My police stop and search HELL.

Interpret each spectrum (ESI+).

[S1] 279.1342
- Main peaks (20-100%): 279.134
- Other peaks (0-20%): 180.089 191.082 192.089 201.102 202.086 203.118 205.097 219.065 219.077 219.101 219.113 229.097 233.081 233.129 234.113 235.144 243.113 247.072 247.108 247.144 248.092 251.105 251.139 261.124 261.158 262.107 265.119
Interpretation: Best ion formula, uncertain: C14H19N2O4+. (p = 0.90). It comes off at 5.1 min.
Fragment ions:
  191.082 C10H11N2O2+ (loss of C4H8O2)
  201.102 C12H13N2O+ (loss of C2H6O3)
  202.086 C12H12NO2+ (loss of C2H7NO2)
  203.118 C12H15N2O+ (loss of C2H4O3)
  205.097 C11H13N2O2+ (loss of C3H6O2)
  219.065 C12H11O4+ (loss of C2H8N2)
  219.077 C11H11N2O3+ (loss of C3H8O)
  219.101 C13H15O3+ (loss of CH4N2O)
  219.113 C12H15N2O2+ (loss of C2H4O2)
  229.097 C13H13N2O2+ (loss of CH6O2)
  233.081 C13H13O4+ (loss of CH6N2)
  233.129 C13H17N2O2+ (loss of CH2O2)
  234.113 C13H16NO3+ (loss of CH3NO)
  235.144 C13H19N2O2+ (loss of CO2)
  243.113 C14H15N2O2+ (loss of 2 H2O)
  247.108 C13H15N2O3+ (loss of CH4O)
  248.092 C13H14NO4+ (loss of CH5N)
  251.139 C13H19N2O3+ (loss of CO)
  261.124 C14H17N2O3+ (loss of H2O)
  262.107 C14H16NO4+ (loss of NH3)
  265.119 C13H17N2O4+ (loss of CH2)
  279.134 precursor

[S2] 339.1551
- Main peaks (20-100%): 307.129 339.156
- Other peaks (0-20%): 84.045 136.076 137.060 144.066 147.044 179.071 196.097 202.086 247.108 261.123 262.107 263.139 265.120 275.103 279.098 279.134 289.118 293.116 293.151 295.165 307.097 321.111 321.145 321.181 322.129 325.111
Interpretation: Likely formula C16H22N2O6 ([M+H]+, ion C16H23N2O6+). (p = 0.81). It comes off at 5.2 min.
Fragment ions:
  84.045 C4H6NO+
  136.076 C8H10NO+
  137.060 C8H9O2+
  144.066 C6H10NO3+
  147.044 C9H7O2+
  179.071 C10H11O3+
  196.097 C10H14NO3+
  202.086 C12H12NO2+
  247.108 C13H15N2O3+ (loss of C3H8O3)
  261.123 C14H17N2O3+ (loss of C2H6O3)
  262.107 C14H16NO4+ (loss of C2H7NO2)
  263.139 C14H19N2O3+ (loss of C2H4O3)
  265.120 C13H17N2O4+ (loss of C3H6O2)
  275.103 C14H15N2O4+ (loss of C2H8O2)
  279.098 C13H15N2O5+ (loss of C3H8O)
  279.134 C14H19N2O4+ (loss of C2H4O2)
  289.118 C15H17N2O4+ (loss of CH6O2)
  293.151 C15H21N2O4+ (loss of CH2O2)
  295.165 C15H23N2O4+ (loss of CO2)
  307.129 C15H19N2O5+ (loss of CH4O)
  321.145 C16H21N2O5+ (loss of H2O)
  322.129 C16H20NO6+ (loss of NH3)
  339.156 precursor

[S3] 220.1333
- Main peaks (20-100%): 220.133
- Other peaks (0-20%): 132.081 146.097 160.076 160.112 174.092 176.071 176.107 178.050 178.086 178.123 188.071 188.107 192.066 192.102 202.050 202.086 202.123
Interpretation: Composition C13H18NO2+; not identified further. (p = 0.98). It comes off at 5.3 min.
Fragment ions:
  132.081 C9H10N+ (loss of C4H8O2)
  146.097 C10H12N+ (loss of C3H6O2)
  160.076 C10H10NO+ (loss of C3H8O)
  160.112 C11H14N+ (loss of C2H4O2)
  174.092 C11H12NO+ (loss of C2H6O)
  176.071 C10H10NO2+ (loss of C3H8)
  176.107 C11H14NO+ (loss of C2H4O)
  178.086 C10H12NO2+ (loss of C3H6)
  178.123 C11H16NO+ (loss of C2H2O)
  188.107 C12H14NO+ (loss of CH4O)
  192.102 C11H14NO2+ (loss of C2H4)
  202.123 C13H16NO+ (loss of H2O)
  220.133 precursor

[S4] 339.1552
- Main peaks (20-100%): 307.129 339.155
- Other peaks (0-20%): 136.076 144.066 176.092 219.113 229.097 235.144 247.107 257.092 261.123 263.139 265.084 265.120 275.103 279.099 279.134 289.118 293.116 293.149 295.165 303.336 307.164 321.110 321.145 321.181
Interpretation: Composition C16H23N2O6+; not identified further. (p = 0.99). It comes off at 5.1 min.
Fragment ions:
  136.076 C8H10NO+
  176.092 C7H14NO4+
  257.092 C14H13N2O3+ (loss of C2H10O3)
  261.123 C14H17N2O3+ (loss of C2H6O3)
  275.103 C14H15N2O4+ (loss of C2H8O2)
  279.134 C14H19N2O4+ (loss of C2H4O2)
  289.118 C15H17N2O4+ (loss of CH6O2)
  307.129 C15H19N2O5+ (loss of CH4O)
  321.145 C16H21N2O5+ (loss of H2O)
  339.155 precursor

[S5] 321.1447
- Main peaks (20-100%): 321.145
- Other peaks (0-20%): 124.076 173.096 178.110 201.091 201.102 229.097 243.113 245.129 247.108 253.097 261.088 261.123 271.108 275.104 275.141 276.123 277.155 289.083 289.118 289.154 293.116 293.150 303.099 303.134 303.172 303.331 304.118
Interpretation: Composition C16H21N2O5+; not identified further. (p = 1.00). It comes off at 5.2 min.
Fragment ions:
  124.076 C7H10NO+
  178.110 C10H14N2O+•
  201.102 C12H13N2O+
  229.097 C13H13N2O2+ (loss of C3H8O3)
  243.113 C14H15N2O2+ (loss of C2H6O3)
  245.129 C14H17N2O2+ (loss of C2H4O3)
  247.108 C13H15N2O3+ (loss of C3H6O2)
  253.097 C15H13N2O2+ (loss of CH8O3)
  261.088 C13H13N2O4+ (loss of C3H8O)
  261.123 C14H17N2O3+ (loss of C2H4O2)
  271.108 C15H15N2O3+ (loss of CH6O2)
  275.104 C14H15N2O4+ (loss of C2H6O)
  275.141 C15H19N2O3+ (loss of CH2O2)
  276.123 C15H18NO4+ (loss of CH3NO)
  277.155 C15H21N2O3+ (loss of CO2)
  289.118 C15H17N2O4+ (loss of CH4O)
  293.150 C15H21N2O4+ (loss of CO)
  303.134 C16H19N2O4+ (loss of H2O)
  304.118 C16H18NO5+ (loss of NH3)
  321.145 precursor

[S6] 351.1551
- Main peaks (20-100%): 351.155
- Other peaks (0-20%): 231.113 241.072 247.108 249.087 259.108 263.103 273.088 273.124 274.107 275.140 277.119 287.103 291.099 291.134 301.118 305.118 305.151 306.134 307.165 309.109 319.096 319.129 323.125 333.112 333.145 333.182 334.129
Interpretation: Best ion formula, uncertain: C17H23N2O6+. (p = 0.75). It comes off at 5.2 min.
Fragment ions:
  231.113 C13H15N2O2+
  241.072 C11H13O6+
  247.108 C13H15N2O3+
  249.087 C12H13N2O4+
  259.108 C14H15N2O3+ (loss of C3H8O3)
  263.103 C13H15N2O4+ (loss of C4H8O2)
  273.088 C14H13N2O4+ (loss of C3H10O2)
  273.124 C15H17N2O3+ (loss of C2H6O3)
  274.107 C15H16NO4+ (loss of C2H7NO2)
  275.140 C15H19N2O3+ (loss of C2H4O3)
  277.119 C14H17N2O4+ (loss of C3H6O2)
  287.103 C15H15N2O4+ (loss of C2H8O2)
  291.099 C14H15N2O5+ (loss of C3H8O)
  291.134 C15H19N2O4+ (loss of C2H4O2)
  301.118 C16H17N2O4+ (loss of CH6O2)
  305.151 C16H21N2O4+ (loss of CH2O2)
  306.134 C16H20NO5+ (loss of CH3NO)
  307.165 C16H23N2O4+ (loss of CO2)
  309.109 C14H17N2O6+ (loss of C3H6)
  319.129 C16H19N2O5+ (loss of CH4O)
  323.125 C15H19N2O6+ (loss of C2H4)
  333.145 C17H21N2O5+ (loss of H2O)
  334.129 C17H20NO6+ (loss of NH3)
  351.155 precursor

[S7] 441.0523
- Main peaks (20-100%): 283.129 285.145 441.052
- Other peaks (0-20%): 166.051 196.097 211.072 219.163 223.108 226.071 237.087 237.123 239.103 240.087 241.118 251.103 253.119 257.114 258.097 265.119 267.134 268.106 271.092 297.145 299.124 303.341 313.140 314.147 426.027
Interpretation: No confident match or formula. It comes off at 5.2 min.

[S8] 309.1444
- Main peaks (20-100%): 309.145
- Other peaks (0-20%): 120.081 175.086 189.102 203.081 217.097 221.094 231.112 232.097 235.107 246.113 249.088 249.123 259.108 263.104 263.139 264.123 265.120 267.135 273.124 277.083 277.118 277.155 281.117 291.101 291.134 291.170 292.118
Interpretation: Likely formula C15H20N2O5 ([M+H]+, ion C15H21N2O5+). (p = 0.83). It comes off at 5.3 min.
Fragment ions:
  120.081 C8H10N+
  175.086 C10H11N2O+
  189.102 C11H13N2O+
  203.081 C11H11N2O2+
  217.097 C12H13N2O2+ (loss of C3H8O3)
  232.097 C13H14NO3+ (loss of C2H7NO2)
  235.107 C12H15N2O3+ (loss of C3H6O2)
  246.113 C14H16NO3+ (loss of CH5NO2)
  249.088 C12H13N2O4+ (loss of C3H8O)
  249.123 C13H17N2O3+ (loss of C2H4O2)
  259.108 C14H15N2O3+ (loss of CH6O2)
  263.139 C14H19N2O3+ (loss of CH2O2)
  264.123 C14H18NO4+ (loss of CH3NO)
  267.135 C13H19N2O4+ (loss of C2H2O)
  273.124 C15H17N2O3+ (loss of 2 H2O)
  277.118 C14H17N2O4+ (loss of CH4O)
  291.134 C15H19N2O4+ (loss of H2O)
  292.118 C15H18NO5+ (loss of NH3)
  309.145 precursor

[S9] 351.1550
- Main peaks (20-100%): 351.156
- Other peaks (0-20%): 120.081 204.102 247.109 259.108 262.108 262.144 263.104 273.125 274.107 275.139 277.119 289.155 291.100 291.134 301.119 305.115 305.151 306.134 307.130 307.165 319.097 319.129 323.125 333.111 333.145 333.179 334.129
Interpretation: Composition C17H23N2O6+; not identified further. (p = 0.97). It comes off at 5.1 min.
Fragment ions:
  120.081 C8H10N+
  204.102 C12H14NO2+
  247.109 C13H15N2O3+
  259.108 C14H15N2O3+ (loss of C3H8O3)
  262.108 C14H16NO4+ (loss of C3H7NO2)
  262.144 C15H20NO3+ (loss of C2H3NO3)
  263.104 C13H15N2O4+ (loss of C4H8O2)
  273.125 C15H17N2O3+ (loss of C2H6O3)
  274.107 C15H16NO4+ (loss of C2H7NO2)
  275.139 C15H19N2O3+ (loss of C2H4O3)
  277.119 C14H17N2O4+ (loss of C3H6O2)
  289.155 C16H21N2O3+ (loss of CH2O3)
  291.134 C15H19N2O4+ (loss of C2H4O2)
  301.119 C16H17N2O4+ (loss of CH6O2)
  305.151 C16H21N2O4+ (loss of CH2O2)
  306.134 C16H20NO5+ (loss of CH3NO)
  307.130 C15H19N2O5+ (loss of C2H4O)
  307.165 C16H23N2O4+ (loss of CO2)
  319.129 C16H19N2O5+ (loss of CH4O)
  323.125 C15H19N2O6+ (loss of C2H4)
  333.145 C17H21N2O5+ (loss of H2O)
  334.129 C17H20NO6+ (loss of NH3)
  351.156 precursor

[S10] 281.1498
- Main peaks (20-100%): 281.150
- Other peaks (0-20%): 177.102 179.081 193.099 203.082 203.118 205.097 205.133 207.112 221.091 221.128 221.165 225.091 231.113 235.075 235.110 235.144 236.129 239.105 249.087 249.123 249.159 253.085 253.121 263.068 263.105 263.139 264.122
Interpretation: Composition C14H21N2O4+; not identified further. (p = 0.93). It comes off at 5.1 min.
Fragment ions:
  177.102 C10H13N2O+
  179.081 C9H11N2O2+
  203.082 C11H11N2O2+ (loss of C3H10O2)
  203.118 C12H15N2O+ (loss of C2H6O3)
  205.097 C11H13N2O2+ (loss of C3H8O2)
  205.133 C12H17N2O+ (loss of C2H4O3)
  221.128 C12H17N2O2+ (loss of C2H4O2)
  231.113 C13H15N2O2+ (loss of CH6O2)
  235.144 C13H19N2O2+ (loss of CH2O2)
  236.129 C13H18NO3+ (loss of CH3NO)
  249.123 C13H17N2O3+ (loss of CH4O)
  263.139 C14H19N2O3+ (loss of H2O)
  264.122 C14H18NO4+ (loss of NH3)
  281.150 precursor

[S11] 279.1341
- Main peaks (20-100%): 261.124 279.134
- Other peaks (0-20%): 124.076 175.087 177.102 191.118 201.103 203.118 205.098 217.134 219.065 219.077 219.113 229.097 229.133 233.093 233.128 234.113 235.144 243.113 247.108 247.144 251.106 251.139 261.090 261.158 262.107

Policeman in police car sees me in my car. I see policeman seeing me in my car. Policeman sees me seeing him seeing me in car. He tails me. We play mirror tennis.  He flashes his blue light. Predictably. He stops me roadside. I should in no way show nervousness or irritation.  Nervousness = suspicion. Irritation = suspicion.I've been stopped by the police over fifty times between the ages of 20 and 40. An average of once every 134 days for 20 years. It is traumatic.     “Is there anything wrong officer?” Policeman reads my question as sarcasm or arrogance. He doesn’t answer. Policeman asks questions not the suspect. He is discriminatley polite. His inadequate equality training shows and he's deliberately showing it. . It dawns that he may be wasting his own time,  I've complied him into submission. He's gathering no evidence for a crime that hasn’t been committed.  It’s like a magic trick where I hide something that wasn’t there.  The perfect crime.Now I'm in dangerous territory, stopped by an officer of the law whose raison d'etre is to find a law being broken. What was that on radio four I heard today "if you've nothing to hide you've nothing to fear". Really?    White police officers don't experience this state threat. Nothing to fear?  The reason he stopped me  is hidden inside his  childhood. All he has to do now is prove me wrong. But it's too late for that.   It’s the part missed in his equality training.  Now you see it now you don’t.   Tadaaaa. There's no rabbit in the hat.For most people  in England,  and by “most people” I probably mean white people,  driving your first car is an exciting  rites of passage into adulthood.  A  black man in England  soon learns that his rites of passage comes with overtly racist conditioning  (there is nothing covert about being stopped regularly by the police).  The black man must fall in line with the way things are.  Ditto for catching taxi's by the way and ditto for going out in clubs in Manchester by the way.  For the police not to know this, for them still to question the validity of the consistantly overwhelming evidence, is a double insult. Do some black people cause crime. Yes. Go figure. Must black men in England be so radically mistaken for someone else. No. Get the criminals you dunces. And leave me the f@@@  alone. Do you want more examples?  Ask Linford Christie. Ask any black male sportsman! It's worse for them. The policeman recognises them but can't place where from!!!!  He  makes the assumption that they MUST be suspect.  Incredible!“Oy Oy!  What’s  your  registration number” were the words of a policeman leaning out of his van one  summers evening  by the traffic lights on the Edgeware road in North London. I relayed  my registration number “It’s your lucky day!”  he sneered and they sped off.  At the beginning of this year I had my computer stolen. Question?  Did I go to the police station  to report it?   Two weeks ago I was attacked in Cutty Sark train station. I deliberately didn't blog about it but that's another matter.  Question. Did I report it to the police?   If the police want their crime prevention figures to get better stop stopping innocent black men because then we'll report the crimes we do see.  Crimes that happen TO US!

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